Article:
Literacy

Chronic under-investment in school libraries is harming life chances

New research shows primary school libraries in a parlous state nationally, and building back better won’t happen without them, writes Jonathan Douglas

New research shows primary school libraries in a parlous state nationally, and building back better won’t happen without them, writes Jonathan Douglas

29 Nov 2021, 5:00

Over the past decade, a 30 per cent reduction in public spending on public libraries has seen more than 800 shut their doors. Many others are struggling to stay open. Yet, at a time when school libraries are more essential than ever, they too are on the wane.

I started out as a librarian in Westminster in the 1990s. I have seen first-hand the huge positive impact they can have, not just on children but on everyone’s wellbeing and future prospects. That was confirmed again to me recently when, strolling through a market, a stallholder recognised me and came up to me to talk about the books I had shared with him when he was younger.

Schools Week readers don’t need to be told how important and formative books can be. Yet our latest research shows that teachers are regularly buying books from charity shops to make up for the fact that their schools don’t have a dedicated school library budget (40 per cent of them don’t). One in eight primary schools in England doesn’t have a library at all. And more worryingly still, the figure jumps to one in four for schools with a higher proportion of pupils on free school meals.

Can we really talk of a levelling-up agenda without a strategy to fix that? Low levels of literacy are closely linked to child poverty and poor educational attainment. Social and economic disadvantages are reinforced when the poorest families don’t have access to books in their homes. The reading skills of the poorest children are up to 18 months behind those of their better-off peers – a literacy attainment gap that has worsened due to the pandemic.

While there was an understandable focus on digital access for online learning during lockdowns, there has been no such focus on access to books for securing the recovery. Like the digital divide, the issue of literacy is essentially one of social inequality, and that is at least as much down to access to books as it is to good teaching.

Like the digital divide, the literacy gap is an issue of access

Children’s literacy has been a concern for many years and can seem intractable. But school libraries offer at least a partial answer to this challenge, and at a relatively small cost. They are not a panacea, but a well-stocked school library represents the diversity of society, enhances teaching and learning across the school and fosters partnerships with parents and families.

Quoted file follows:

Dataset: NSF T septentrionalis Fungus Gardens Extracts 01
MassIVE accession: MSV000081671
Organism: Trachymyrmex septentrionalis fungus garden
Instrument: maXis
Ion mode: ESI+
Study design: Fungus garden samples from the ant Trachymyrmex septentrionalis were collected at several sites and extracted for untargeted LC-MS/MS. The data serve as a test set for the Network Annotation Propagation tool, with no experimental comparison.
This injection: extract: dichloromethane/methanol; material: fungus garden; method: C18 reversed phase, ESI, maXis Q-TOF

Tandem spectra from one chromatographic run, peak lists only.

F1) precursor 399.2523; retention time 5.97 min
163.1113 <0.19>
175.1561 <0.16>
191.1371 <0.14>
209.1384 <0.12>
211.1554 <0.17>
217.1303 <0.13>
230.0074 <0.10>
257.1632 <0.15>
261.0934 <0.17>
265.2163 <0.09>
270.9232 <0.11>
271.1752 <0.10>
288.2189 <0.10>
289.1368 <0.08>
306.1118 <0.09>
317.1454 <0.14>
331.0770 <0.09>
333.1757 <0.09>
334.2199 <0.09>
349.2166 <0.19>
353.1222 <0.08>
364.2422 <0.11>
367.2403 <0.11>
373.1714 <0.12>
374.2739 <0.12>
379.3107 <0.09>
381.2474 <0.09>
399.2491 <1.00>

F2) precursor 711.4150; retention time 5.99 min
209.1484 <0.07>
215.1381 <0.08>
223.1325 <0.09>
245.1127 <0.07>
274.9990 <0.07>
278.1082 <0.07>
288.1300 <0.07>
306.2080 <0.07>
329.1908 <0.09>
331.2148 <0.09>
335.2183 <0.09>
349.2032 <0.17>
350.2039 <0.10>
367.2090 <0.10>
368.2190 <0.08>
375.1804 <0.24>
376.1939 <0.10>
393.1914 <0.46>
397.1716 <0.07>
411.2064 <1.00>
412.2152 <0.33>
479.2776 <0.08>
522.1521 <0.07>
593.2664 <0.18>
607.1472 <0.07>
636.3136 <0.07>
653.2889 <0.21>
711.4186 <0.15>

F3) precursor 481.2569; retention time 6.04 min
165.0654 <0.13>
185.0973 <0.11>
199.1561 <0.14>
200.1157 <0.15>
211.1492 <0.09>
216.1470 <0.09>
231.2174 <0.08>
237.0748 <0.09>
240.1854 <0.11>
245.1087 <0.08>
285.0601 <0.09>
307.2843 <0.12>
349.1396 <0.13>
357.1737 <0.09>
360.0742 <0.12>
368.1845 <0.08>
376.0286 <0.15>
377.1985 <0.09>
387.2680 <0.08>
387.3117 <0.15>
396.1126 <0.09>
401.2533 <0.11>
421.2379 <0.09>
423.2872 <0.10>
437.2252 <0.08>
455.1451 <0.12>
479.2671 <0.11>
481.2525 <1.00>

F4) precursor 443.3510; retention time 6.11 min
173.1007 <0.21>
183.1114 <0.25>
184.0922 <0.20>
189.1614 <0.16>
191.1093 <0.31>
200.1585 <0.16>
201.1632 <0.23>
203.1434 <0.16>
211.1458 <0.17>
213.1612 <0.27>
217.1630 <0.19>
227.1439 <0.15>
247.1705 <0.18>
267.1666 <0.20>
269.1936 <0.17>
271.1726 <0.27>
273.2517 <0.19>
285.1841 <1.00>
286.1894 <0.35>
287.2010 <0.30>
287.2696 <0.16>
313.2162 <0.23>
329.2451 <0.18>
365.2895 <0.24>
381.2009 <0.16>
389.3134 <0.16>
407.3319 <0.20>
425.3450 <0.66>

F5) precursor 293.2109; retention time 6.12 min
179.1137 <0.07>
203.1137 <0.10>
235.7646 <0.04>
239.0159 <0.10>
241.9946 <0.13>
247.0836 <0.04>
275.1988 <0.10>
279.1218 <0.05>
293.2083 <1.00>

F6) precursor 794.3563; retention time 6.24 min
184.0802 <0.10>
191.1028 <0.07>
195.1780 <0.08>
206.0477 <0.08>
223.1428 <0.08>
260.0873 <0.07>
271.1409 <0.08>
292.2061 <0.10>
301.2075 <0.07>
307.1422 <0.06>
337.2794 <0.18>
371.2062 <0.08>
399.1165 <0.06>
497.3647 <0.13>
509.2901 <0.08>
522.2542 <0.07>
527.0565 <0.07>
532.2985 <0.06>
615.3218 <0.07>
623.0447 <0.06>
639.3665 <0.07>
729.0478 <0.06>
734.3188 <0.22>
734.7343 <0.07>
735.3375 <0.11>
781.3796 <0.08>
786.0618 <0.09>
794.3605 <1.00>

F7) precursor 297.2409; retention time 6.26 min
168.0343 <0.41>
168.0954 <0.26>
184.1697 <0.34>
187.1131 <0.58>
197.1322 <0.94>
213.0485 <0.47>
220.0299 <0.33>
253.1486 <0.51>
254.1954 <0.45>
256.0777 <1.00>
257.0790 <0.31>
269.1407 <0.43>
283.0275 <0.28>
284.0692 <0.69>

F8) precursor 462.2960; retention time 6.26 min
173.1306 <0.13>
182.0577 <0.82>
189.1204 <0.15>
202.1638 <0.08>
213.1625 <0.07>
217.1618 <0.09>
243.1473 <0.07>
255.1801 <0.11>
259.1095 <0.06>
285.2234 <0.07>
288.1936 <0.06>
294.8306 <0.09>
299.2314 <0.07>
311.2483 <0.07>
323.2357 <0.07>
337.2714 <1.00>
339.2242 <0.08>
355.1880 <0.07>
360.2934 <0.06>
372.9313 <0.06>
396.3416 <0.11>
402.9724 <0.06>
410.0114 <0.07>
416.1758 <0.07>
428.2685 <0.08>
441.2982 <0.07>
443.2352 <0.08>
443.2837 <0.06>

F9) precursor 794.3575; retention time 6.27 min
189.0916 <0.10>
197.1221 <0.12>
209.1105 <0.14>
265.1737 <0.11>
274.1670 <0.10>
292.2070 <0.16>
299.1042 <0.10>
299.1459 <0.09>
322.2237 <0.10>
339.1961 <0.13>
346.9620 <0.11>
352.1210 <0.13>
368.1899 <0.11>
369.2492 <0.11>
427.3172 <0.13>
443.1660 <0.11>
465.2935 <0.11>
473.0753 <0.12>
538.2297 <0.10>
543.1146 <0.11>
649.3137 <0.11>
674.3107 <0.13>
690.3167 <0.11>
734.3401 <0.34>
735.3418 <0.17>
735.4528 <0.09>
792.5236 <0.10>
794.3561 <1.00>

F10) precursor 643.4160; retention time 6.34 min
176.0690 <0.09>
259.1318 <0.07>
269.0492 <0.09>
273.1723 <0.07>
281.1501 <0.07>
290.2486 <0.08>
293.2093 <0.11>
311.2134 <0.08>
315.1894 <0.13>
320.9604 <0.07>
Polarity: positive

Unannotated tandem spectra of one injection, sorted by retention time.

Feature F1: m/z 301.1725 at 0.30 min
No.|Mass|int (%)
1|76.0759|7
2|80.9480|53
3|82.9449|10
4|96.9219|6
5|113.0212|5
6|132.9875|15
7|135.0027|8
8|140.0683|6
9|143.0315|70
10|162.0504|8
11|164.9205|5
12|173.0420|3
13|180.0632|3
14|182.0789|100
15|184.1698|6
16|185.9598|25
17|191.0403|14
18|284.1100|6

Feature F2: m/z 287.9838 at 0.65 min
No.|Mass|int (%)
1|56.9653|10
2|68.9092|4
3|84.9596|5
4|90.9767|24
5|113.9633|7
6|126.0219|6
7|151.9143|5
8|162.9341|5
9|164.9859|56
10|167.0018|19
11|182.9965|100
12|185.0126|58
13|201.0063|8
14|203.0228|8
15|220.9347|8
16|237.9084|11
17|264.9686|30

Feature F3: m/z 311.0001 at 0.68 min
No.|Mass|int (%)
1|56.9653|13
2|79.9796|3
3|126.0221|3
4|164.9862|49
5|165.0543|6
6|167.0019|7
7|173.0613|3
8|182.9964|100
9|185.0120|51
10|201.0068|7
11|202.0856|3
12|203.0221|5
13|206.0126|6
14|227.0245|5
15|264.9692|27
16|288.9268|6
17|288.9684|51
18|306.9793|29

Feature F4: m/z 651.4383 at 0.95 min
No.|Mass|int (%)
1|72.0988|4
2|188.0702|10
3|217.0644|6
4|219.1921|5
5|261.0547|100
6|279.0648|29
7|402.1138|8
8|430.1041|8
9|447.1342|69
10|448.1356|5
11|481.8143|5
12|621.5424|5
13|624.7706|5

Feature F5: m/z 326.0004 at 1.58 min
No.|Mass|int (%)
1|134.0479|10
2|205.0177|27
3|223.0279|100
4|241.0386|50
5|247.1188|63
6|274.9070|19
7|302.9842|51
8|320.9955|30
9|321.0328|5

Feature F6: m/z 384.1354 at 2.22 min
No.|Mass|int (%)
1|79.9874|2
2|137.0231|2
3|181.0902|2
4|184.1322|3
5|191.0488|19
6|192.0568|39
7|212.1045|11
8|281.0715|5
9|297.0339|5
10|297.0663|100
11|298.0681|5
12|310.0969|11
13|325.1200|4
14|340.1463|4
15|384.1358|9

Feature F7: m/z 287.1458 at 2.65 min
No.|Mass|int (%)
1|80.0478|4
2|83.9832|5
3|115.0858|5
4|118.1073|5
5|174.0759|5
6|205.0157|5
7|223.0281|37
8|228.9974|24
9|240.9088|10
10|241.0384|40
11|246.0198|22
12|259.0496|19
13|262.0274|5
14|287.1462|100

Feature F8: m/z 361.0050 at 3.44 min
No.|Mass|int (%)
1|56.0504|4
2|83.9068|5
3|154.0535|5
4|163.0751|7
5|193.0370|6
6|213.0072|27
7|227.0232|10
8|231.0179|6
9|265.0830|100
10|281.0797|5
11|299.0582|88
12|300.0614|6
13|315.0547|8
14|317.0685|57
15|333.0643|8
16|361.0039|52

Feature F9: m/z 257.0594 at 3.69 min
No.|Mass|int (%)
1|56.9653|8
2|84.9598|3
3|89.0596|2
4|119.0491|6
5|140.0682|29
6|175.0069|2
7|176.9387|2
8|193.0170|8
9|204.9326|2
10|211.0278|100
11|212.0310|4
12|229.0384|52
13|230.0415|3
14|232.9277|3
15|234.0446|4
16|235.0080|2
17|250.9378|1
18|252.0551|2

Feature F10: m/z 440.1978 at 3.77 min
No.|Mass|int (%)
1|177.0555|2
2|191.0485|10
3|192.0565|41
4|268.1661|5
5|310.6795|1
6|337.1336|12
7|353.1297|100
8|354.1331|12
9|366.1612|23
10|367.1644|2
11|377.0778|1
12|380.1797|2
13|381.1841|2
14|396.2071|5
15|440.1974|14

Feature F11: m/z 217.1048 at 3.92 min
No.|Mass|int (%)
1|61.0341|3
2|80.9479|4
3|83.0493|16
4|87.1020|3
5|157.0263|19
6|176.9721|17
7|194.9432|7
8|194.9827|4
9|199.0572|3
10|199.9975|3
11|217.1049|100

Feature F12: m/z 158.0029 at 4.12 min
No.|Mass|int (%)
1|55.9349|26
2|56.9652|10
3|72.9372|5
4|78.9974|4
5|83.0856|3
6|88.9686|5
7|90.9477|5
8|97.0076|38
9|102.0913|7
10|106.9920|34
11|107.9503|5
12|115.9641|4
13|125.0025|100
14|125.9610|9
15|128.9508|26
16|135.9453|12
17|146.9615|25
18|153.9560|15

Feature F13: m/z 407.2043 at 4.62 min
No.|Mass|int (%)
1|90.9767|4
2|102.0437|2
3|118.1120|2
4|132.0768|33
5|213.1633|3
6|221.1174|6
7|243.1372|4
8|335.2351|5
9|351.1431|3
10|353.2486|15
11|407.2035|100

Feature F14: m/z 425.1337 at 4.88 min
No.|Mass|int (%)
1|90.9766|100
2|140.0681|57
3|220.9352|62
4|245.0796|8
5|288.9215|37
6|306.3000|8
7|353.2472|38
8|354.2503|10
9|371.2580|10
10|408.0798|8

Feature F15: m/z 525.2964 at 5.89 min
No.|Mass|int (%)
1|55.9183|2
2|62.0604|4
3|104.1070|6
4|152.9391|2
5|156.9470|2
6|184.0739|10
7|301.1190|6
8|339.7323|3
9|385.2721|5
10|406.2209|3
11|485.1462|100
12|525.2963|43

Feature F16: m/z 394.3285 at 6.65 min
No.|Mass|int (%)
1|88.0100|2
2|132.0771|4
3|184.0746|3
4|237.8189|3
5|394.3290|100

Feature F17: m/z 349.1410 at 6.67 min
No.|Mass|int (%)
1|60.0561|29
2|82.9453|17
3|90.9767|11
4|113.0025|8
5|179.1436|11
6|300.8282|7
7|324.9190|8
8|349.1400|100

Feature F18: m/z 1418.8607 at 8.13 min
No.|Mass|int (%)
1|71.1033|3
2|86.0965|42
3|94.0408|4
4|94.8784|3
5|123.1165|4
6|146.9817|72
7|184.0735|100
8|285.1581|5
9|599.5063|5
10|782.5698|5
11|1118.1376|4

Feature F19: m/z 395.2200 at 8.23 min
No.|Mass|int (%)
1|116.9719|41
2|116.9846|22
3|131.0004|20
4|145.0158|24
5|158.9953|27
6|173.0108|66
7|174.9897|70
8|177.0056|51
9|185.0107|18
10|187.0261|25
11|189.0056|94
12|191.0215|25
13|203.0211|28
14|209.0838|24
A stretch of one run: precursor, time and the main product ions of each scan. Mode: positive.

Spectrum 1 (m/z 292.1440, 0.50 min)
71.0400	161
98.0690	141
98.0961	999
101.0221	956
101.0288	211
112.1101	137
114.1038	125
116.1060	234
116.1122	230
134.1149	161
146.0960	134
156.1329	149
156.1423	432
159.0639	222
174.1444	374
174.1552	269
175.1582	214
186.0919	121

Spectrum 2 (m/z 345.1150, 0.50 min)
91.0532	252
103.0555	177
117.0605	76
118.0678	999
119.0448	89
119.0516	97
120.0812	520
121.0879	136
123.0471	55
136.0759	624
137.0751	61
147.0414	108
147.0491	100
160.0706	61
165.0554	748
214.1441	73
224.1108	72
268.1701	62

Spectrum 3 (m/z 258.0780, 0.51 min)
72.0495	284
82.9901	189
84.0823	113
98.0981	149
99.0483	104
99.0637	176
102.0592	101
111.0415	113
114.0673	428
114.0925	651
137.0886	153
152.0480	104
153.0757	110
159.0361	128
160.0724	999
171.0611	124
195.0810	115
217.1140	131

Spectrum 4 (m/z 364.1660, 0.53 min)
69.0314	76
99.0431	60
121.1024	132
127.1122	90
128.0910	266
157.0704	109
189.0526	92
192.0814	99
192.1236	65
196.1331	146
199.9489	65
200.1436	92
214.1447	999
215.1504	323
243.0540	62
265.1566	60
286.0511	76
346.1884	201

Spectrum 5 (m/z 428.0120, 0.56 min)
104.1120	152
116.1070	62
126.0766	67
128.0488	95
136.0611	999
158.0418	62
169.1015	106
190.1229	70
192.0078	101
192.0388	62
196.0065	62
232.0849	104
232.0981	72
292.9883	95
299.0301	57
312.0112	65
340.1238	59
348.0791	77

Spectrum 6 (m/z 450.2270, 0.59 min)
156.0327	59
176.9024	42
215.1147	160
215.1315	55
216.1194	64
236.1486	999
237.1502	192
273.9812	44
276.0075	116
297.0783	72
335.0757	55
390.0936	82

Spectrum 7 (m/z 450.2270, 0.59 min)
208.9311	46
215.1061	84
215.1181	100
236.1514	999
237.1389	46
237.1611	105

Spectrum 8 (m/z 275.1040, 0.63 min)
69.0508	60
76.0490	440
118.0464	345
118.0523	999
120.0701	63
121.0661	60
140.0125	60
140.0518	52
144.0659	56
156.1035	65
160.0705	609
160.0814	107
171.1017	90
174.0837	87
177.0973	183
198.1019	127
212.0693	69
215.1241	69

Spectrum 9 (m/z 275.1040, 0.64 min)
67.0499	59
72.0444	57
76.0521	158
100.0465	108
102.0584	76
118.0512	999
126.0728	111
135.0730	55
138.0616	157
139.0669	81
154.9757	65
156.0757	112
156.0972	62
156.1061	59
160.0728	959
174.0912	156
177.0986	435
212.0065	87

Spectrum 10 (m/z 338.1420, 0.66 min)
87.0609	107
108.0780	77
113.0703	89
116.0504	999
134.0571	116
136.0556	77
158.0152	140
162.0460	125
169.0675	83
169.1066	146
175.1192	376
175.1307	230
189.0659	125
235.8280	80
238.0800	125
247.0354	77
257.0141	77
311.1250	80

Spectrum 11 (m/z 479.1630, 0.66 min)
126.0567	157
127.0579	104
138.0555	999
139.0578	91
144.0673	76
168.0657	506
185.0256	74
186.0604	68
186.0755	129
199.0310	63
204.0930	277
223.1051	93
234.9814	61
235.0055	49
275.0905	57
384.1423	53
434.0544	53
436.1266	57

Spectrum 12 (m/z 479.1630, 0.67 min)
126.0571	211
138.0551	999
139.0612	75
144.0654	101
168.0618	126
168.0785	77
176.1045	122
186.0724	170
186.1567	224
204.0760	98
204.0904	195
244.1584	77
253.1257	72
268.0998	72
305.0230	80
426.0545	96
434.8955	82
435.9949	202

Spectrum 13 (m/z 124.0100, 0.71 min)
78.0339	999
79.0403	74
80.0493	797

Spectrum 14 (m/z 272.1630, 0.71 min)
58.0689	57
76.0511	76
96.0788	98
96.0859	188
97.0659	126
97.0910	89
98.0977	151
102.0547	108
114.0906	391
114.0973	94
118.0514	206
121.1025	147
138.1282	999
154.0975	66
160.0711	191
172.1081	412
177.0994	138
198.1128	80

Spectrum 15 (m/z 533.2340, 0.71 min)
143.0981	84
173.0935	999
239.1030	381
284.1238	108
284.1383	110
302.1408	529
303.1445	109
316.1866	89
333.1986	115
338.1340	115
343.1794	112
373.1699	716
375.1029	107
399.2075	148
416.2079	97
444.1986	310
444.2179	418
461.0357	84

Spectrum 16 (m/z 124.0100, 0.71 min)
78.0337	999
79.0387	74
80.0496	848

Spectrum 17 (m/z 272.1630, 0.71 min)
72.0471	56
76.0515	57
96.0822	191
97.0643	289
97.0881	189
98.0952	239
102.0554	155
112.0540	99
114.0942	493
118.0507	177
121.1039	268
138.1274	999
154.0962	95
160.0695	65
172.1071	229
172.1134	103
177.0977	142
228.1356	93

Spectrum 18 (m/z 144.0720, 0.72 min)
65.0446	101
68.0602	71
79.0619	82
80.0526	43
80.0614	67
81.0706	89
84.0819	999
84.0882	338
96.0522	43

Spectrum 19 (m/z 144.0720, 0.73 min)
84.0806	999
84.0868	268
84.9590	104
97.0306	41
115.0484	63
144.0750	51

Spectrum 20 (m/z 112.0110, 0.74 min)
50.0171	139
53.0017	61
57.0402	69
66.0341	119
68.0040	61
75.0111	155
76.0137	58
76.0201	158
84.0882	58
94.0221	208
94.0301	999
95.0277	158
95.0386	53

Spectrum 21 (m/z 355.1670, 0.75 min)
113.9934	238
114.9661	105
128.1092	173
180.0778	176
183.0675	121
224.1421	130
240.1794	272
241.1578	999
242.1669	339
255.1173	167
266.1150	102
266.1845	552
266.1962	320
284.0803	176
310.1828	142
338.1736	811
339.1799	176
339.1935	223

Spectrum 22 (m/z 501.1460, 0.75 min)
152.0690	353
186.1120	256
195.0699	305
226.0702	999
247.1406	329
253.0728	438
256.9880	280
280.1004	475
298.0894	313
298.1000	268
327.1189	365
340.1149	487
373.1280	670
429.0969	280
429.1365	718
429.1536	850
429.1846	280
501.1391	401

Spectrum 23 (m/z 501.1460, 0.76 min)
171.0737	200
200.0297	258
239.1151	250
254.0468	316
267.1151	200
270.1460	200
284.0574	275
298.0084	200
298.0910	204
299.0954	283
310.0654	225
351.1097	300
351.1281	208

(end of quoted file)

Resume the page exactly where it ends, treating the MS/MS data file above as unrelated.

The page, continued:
And as such, school libraries can help to change the outlook for the rest of young people’s lives. By encouraging children to read and to discover the joy of books, we give them a better chance to do well at school, to get better jobs, to look after their health and wellbeing and to vote in elections, among many other benefits that flow from simply being able to read confidently at a young age.

To help tackle the problem, the National Literacy Trust has launched a new Primary School Library Alliance with Penguin Random House UK, which will transform and equip 1,000 primary school libraries by 2025 – supporting half a million pupils. Responding to our call for large-scale public and private funding, Arts Council England and a number of soon-to-be-announced corporate organisations have already pledged significant financial investment into the Alliance.

But transforming primary school libraries needs a nationwide approach which brings together public, private and third sector skills and resources. To achieve the pace and scale of change required, we need a collective effort from policymakers too – because only their leadership can ensure we give primary school libraries and reading spaces the priority we must as a society.

We know that school leaders are stretched – and that many headteachers are contending with limited resources and space. That’s why we are currently recruiting schools to take part in our free training programmes in locations across the country, which includes resources to help schools audit and develop their reading-for-pleasure provision.

Schools and teachers are doing an incredible job, but if we fail to support them, the penalty suffered by children, families and schools will be fundamental and long-lasting. If we are truly to build back better, then the school library will be pivotal to our long-term prosperity.



Your thoughts

Leave a Reply

Your email address will not be published.